Chapter 9: Mennonite and Hutterite Settlements
“The Mennonites refused to bear arms and…fled from one country to another in the
“In sharp contrast to homesteaders from
They were not…able to ignore the survey system entirely but they were able initially to modify the rectangular grid to satisfy their own requirements. And from 1876 onwards they did so legally, since in that year the government amended the Dominion Lands Act to allow both Icelanders and Mennonites to settle in villages, relieving them of the normal legislative requirement that every homesteader live in a house on his own quarter section and improve the land grant he himself had received from the Crown.”[ii]
“Each homesteader signed the village’s agreement to share the land, even though the official title for each quarter section belonged to an individual. A village was established in which each settler was allocated a narrow plot of land running back from the main village street. The plot was to provide space for a house, barns, and a garden, and overnight space for cattle. The remainder of the homestead land belonging to villagers was divided into three equal parcels plus a slightly larger one for pasturage.
Each villager was given a strip of land in each of the three fields for his personal use, so that all the land in each field was allocated. This not only preserved the old village pattern of land use but also helped assure equal land quality for all settlers. In the early years, neither pasture nor fields were fenced. …Some of the villages began to disintegrate almost at once, and the majority of them disappeared”[iii] but in 1995, 17 were still in existence in the west reserve. Also the field system soon broke down and “the last of the old field systems was abandoned in the nineteen twenties.”[iv]
Because of the land division system the remaining villages have a very definite linear form that contrasts markedly with the T-type railway-based villages and the angular grid of villages based on the DLS system.
[i] Tyman, J. and D. Where on Earth: Mid Latitude Grasslands (Library Edition). Brisbane, Atham Educational, 1978, 18.
[ii] Tyman, J. and D. op. cit., 1978, 18 and 35.
[iii] See Richtik, J. T. “Mennonite Reserves” in The Geography of
[iv] Richtik op. cit., 1996, 105-106.
9.1: Villages in the West Mennonite Reserve
The photo shows all or part of nine Mennonite villages in the west reserve: Gnadenthal 1, Neuenberg 2, Hochfeld 3, Friedensfeld 4, Blumenfeld 5, Reinland 6, Schoenwiese 7, Rosengart 8, and Haskett 9. The villages have been superimposed on the square grid pattern of the DLS. In the case of Neuenberg and the eastern part of Reinland 10, the village road runs along a section line, and in most other cases the village streets harmonize with the DLS system in that they run north/south or east/west. However, the streets do not coincide with section or quarter section lines, and in the case of Gnadenthal and the western part of Reinland 11, the street is at an angle to the DLS lines. Houses within the villages are closely spaced along the streets resulting in linear villages. The narrow fields running back from the houses in the old field system have been mainly obliterated by field amalgamation, but remnants can be seen in the western part of Reinland 12. It is noticeable that the scattered farmsteads—two, three, or four per section—so common in other parts of agricultural Manitoba are largely absent here, although a few examples do exist 13, possibly owned by farmers who moved out from the villages years after they were established.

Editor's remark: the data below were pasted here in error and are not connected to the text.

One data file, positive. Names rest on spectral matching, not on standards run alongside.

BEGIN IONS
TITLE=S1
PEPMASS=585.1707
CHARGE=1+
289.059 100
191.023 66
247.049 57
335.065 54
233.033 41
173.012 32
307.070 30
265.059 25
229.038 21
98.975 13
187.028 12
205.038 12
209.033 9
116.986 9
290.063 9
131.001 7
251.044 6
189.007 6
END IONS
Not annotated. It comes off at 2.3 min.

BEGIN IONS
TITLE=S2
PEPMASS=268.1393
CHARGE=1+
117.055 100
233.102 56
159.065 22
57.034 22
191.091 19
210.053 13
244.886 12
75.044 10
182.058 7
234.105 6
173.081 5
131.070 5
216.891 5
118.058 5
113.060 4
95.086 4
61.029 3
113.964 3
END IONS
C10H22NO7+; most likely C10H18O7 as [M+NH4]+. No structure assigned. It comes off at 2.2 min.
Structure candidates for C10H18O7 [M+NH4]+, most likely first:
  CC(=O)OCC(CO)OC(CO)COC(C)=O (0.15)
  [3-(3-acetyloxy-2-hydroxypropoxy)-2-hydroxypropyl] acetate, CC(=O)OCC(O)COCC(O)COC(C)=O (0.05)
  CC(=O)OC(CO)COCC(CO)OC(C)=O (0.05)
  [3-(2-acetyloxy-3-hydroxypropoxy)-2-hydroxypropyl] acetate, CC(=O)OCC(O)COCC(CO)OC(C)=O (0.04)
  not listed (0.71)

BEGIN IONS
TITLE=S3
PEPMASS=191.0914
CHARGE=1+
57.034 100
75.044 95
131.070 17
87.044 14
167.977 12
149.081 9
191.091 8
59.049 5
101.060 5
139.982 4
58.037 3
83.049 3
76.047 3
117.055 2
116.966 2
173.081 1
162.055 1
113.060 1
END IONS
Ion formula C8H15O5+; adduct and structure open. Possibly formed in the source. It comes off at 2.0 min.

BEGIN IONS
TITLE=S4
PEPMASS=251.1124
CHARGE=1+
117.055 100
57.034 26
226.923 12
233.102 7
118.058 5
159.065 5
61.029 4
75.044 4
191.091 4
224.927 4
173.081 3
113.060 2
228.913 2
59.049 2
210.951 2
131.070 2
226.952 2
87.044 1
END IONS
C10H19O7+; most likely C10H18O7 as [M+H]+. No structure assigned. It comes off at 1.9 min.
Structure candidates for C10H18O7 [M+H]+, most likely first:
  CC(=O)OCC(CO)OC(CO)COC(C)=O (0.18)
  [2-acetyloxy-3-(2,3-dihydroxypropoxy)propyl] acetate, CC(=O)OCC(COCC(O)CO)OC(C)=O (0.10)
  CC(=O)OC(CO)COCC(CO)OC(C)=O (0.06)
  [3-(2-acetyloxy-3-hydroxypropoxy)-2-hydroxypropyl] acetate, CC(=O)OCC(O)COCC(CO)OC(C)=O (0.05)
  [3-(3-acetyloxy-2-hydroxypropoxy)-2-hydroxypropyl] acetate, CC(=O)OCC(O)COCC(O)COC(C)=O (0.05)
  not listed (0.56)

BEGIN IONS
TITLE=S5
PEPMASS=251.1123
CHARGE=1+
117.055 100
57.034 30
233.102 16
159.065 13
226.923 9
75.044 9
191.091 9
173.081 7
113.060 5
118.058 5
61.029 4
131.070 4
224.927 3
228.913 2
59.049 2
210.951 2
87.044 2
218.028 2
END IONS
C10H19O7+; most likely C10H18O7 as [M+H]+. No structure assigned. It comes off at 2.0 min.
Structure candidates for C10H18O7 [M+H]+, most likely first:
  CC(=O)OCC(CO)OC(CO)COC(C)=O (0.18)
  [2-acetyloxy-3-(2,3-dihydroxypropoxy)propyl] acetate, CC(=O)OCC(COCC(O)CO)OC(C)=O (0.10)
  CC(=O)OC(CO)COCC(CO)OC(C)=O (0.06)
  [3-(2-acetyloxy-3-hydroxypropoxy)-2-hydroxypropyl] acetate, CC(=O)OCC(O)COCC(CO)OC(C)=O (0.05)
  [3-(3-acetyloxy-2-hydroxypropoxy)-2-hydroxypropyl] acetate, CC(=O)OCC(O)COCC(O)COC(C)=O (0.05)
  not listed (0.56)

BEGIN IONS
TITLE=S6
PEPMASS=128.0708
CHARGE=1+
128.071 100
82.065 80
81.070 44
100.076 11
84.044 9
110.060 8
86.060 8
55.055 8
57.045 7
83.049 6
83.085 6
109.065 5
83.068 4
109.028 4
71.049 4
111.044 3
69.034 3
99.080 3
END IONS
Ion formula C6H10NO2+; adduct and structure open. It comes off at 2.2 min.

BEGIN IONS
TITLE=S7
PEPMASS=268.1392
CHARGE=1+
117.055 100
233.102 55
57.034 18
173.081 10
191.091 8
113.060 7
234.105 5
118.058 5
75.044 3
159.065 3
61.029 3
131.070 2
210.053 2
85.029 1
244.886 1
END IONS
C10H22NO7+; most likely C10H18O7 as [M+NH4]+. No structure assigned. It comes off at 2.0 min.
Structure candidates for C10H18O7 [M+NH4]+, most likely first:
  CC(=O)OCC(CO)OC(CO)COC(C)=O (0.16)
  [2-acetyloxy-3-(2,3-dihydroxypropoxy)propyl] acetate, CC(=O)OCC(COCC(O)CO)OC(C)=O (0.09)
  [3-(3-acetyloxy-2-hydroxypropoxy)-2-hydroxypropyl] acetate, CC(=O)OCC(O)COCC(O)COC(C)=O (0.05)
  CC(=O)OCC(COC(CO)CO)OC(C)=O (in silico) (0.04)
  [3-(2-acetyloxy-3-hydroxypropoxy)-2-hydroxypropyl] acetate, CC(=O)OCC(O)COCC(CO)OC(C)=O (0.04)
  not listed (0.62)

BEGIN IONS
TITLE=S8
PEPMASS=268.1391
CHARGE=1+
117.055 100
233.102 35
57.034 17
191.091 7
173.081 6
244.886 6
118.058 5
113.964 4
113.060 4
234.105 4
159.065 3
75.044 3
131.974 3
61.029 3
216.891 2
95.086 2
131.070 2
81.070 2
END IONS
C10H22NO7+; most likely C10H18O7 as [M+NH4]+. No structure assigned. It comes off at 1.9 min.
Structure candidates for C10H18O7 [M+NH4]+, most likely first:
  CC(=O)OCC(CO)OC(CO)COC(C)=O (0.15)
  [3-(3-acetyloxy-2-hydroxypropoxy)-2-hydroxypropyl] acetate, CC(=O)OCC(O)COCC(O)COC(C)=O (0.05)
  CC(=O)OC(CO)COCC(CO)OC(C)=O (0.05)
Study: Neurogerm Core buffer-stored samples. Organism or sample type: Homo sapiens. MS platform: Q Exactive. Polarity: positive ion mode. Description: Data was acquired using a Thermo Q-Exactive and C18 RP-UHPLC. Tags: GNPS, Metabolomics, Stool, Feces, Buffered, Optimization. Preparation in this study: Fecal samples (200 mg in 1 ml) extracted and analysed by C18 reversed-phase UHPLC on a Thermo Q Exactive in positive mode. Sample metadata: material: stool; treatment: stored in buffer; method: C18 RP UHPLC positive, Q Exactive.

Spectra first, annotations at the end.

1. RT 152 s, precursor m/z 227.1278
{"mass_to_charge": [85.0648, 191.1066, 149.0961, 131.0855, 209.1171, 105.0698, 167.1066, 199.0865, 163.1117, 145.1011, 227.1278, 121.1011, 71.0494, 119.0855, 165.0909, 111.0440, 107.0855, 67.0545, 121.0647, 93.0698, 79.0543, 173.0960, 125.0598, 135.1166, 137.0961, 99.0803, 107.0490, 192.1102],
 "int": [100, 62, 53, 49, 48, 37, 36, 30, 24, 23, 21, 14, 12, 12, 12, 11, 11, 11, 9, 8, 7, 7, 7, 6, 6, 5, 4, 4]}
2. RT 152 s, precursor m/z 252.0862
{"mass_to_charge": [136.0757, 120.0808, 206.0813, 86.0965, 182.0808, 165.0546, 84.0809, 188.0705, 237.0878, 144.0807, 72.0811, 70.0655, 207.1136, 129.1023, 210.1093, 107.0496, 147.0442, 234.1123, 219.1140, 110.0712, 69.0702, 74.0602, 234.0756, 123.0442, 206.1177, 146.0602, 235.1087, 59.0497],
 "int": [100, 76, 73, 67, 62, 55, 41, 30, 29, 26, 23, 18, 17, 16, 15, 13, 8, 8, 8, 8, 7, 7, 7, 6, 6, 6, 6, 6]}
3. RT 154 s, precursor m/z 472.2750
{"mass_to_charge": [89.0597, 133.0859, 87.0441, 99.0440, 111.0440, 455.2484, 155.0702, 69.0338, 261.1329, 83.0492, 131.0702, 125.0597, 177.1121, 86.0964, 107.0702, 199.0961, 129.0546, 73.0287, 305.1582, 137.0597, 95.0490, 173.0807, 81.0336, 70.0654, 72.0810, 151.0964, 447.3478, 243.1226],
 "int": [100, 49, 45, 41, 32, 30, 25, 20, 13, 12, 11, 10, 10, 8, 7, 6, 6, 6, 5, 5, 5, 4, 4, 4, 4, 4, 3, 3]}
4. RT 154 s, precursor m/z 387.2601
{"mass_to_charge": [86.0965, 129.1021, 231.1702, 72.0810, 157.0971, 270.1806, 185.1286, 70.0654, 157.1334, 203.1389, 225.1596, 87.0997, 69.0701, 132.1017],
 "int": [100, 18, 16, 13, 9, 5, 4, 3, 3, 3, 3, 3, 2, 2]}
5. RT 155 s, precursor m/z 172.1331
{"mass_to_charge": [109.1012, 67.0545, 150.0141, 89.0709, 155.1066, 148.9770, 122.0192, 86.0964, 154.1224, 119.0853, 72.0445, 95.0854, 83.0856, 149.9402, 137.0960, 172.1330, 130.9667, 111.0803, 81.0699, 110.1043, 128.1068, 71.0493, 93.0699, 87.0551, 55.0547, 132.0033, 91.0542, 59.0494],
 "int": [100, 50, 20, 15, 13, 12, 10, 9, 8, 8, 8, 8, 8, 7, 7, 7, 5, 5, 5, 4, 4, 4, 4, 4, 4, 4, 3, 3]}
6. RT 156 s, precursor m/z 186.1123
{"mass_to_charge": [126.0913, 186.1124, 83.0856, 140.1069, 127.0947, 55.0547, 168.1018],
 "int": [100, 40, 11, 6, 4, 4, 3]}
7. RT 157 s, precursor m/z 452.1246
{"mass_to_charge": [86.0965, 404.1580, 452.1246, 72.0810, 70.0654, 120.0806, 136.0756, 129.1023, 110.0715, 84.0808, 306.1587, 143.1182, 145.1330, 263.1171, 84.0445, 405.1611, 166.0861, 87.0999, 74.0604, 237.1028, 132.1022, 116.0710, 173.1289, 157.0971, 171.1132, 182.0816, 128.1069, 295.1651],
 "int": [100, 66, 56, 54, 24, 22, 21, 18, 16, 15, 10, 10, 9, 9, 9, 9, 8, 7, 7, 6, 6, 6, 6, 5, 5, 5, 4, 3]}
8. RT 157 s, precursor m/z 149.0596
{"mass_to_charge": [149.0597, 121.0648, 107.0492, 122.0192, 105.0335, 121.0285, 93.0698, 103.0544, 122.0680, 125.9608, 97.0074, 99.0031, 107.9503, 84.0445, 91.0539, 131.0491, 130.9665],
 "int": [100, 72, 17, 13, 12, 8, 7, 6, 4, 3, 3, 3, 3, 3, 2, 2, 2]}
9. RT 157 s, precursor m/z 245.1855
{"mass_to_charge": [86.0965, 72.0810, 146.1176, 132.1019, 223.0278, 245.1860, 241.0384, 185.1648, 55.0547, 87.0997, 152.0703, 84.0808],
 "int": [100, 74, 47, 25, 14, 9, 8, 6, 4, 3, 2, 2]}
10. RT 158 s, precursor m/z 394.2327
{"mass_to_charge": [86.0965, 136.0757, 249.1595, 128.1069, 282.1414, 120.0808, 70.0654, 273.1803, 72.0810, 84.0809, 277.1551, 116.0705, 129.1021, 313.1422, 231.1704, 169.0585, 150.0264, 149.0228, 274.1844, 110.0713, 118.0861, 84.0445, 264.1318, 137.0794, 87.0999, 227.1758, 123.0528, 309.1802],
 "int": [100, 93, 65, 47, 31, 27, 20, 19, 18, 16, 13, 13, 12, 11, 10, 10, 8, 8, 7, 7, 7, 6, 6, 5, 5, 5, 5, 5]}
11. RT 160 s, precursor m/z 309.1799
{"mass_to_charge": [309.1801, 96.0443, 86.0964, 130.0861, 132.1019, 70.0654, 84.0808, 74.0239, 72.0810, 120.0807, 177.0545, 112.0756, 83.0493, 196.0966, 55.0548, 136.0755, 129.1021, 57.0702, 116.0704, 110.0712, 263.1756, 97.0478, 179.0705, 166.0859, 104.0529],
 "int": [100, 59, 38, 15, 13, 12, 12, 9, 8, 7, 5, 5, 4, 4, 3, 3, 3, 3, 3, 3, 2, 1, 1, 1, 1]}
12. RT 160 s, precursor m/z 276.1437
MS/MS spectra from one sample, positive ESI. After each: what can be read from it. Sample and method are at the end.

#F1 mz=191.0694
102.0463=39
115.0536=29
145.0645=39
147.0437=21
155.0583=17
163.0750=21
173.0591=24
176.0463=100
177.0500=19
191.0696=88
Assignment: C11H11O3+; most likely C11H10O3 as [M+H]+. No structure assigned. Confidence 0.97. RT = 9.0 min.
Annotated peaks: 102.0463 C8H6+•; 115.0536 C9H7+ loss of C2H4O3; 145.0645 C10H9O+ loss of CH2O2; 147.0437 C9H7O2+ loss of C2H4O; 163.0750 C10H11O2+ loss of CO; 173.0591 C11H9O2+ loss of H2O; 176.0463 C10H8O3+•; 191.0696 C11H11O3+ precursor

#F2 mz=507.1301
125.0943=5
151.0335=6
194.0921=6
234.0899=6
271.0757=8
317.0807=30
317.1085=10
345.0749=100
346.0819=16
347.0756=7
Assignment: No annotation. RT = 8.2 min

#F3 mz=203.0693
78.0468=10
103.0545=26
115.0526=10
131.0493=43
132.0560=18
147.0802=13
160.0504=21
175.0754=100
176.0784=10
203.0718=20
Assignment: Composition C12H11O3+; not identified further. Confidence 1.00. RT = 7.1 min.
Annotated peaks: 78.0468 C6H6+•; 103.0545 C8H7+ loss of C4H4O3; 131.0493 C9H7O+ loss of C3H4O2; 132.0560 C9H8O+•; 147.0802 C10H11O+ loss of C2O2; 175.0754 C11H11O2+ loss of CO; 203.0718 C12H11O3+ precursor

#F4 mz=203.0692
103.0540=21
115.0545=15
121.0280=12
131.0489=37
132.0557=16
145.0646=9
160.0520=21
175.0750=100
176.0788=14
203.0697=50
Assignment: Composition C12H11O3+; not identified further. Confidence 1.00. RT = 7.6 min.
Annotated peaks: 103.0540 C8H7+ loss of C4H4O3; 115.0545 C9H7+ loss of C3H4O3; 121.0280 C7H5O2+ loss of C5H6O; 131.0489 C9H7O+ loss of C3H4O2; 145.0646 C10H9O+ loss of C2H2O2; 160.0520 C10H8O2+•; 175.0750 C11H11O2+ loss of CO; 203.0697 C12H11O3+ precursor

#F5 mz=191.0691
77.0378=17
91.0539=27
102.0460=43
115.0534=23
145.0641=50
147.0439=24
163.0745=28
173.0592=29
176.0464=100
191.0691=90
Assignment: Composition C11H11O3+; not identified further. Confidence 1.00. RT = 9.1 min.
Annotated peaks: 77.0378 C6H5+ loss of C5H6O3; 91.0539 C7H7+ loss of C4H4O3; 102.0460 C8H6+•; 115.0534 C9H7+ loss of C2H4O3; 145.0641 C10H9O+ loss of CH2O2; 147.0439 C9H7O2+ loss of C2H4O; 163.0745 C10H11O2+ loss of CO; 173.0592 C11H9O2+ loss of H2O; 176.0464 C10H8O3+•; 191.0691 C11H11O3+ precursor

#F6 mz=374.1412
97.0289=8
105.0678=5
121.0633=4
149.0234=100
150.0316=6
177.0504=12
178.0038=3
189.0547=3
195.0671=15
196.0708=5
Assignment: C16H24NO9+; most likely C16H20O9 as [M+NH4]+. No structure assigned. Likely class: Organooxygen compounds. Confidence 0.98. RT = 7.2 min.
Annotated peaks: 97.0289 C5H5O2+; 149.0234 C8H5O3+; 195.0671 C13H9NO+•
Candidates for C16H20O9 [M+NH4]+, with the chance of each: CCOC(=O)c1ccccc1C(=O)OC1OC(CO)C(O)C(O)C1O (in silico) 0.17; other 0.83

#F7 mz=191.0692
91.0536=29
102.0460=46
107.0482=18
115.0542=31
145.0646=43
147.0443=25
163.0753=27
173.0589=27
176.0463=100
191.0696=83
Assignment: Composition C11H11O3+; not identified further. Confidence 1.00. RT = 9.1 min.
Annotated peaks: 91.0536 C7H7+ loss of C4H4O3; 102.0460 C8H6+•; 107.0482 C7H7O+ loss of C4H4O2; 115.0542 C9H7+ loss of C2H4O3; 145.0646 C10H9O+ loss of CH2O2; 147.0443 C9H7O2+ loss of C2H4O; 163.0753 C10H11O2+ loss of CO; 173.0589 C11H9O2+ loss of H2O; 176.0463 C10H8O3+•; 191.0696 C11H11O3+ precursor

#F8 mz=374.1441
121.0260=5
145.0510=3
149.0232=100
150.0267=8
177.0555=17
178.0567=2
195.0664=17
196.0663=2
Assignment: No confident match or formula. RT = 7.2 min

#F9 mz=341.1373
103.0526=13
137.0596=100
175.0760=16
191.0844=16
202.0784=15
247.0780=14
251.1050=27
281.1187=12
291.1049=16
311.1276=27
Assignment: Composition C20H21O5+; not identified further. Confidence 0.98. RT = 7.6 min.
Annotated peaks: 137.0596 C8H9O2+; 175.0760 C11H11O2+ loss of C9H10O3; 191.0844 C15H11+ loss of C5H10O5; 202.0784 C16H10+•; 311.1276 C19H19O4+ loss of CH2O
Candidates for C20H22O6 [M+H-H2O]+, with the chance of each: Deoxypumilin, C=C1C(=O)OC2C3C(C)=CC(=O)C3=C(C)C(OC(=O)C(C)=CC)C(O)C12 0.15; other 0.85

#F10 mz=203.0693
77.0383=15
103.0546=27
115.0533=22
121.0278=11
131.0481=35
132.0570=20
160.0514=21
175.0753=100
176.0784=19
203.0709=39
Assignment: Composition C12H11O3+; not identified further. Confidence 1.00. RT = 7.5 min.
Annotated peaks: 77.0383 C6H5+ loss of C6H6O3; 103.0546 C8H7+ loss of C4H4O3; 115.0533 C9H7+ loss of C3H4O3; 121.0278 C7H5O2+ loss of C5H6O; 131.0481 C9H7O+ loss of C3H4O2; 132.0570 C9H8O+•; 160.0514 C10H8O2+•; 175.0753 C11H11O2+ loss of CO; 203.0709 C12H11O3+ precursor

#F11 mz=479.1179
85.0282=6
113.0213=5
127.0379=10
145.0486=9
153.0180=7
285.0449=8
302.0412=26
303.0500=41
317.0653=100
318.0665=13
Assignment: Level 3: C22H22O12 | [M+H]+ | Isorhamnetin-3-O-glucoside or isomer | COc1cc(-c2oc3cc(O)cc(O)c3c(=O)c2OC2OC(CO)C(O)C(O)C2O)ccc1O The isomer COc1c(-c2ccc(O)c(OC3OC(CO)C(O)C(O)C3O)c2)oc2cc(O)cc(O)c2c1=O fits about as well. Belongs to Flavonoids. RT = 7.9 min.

The land shown here is part of the
The southern part of the photo lies within the
Transport routes include north/south PTH 32 23 and east/west PR 201 24, as well as several gravel roads along section lines. The faint light-toned line in the northeast is a buried oil pipeline 25. The absence of railway lines is noticeable, in contrast to other rural areas in
Figure 9.1: Villages in the West Mennonite Reserve
Vertical air photograph: MB90019-44
Flight height: 31,000 feet a.s.l.; lens focal length: 153.211 mm
Scale: 1:57,600 (approx.)
Date: May 14, 1990
Location: Townships 1 and 2; Ranges 3 and 4 WI
Map sheets: 1:250,000 62H
1:50,000 62H/4 Altona